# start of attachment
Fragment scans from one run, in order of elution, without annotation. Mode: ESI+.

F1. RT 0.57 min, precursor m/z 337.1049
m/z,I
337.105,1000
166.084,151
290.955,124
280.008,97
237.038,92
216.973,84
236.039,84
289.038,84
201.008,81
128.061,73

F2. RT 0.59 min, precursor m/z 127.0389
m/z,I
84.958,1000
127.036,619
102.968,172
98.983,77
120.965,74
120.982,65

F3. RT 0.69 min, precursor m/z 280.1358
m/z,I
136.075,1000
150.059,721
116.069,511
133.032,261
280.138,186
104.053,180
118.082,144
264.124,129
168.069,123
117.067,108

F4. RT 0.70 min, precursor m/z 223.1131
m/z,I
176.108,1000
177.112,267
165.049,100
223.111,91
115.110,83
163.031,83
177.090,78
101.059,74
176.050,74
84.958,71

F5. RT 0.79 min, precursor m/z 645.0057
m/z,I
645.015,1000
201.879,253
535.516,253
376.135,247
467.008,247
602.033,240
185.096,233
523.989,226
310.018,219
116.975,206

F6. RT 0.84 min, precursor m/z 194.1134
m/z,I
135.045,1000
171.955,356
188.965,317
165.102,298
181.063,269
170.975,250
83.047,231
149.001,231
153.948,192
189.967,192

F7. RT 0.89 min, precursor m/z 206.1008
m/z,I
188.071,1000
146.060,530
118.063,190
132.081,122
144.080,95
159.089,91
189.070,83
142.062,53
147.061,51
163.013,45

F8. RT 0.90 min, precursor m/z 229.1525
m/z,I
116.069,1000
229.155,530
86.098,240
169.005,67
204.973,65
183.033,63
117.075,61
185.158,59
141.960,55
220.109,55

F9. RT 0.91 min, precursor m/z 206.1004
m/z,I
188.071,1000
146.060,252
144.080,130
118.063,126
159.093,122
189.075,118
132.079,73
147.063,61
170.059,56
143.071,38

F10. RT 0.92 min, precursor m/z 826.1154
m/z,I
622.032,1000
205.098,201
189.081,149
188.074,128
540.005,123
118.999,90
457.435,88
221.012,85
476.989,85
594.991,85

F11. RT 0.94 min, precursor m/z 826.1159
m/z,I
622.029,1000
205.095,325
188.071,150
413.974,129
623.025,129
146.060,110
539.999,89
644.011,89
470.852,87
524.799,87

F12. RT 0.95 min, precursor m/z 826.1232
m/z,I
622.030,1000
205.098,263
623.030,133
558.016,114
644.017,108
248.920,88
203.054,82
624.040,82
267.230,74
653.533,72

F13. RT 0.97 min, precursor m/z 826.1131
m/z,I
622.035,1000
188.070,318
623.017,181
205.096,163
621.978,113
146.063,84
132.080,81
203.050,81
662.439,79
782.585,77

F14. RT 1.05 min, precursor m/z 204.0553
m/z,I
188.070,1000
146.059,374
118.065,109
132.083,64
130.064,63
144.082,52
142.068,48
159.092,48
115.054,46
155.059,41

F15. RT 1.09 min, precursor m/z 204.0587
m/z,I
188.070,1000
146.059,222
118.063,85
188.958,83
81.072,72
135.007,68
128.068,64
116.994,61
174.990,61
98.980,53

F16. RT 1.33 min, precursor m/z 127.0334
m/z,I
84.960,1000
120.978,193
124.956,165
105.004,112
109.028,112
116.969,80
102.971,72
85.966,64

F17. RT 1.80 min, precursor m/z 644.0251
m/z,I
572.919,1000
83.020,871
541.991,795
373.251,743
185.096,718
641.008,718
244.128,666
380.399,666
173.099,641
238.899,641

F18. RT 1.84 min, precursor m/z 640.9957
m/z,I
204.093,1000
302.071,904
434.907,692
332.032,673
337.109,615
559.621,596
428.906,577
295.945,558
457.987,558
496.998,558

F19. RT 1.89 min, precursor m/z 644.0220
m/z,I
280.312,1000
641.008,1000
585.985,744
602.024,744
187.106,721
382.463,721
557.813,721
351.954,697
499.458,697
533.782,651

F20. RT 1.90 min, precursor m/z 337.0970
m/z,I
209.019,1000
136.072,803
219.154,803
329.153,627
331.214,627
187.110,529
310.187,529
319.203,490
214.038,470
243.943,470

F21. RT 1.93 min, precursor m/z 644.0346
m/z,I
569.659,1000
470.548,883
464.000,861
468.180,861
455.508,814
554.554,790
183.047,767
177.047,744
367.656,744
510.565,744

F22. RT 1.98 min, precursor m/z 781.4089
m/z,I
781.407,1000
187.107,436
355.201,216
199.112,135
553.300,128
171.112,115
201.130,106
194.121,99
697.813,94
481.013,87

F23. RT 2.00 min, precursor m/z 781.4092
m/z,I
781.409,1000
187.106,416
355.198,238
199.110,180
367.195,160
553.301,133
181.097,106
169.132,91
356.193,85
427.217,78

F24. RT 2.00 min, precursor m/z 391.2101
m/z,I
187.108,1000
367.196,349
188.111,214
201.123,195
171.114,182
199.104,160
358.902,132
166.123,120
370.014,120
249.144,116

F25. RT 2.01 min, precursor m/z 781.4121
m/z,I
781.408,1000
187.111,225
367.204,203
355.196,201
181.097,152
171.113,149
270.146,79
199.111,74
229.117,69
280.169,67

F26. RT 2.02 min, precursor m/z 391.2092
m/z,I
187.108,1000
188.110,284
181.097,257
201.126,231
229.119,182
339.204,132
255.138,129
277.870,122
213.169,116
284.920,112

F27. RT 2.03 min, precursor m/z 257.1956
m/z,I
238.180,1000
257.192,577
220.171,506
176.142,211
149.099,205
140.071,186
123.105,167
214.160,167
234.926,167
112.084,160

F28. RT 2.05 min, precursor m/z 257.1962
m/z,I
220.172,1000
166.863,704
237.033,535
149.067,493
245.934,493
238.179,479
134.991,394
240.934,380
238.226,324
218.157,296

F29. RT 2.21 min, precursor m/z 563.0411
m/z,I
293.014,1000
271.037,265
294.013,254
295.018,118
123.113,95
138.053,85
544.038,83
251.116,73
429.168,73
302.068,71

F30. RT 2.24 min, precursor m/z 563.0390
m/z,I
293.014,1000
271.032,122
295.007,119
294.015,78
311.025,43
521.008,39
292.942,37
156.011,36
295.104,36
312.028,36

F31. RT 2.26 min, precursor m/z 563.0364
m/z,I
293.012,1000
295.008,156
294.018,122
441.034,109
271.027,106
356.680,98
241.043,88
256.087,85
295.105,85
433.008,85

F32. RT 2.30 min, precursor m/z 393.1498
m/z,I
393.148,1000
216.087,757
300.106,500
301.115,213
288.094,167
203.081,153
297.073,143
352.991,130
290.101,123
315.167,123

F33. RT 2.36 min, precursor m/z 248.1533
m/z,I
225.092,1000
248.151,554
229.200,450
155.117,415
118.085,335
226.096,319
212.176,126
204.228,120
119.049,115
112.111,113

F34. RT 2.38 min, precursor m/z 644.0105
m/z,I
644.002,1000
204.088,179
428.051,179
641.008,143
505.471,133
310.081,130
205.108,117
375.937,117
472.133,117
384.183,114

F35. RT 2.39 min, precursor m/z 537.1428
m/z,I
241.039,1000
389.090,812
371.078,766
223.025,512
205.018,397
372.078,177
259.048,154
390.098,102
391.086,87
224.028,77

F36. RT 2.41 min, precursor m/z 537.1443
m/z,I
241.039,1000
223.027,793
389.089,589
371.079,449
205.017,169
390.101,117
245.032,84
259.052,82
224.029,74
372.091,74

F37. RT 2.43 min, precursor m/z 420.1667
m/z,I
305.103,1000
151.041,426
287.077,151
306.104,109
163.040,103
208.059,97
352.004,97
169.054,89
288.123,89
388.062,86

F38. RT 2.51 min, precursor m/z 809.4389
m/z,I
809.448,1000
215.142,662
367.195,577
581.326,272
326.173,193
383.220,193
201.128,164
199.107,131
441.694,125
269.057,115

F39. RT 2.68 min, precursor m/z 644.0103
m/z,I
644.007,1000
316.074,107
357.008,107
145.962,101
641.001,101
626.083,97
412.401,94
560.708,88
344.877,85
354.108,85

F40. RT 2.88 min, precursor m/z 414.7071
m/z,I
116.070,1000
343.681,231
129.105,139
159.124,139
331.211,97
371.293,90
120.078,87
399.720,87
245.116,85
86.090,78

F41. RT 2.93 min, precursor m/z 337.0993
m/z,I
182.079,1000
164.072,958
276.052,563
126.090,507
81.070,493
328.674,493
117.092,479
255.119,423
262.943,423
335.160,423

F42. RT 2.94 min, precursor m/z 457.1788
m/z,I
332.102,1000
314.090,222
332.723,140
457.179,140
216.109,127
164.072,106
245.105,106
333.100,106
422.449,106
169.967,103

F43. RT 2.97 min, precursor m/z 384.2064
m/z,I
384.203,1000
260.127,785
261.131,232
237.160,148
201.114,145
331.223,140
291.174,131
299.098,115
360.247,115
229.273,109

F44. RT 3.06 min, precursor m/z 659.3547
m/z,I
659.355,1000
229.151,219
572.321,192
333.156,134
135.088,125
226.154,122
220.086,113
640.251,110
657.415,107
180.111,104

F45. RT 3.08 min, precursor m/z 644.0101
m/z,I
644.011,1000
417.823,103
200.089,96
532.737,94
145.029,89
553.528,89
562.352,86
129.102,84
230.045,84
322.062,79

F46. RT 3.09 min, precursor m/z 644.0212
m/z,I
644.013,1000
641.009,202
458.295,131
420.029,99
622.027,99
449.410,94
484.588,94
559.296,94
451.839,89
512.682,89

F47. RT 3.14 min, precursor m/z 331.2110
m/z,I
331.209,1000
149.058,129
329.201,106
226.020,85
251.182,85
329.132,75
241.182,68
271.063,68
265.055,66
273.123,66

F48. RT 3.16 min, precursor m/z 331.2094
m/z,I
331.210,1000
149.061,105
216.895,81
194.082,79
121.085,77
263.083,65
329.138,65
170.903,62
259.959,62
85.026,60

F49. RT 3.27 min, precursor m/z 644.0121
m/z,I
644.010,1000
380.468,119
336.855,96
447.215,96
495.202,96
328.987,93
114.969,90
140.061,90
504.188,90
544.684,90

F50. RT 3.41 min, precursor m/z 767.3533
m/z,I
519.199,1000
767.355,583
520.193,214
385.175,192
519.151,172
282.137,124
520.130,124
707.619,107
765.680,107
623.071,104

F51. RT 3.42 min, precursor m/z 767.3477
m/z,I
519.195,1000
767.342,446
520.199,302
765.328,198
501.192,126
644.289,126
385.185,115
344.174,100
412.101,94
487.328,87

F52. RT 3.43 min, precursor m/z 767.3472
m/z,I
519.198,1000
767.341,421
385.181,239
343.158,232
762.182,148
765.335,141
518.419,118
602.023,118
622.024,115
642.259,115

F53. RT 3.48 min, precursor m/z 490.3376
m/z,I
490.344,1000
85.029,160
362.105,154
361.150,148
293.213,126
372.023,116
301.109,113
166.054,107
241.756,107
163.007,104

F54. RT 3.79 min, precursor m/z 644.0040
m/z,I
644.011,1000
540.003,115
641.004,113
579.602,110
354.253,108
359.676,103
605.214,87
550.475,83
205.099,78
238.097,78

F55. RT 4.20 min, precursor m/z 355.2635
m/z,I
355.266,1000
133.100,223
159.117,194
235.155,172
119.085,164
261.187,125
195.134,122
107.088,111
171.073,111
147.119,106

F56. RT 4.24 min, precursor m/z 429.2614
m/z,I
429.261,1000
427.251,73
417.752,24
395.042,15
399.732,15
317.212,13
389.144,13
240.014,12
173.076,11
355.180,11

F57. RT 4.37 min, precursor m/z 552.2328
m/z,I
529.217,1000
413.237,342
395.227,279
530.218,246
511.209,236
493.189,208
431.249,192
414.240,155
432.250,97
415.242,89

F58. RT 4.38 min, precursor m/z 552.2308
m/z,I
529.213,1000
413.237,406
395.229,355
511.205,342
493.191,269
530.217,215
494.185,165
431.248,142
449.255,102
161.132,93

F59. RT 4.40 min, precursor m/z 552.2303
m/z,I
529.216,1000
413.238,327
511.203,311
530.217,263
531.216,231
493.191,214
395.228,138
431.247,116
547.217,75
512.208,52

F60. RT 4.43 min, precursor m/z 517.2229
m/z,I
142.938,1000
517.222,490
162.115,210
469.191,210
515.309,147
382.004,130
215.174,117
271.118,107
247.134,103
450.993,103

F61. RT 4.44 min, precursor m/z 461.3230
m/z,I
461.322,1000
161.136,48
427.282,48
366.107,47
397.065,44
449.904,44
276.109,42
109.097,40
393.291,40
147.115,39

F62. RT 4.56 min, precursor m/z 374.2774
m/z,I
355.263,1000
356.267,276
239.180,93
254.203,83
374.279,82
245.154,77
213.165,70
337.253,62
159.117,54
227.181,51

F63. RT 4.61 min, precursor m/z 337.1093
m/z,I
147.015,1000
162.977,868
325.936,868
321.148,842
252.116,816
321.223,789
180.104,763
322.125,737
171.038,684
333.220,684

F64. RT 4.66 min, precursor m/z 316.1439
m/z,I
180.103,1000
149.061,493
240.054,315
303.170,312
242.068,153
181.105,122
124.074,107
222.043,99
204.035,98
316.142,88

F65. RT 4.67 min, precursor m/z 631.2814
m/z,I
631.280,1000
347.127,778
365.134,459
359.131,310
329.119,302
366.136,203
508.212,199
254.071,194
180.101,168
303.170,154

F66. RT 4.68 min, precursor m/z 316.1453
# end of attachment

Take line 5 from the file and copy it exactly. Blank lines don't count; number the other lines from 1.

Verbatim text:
166.084,151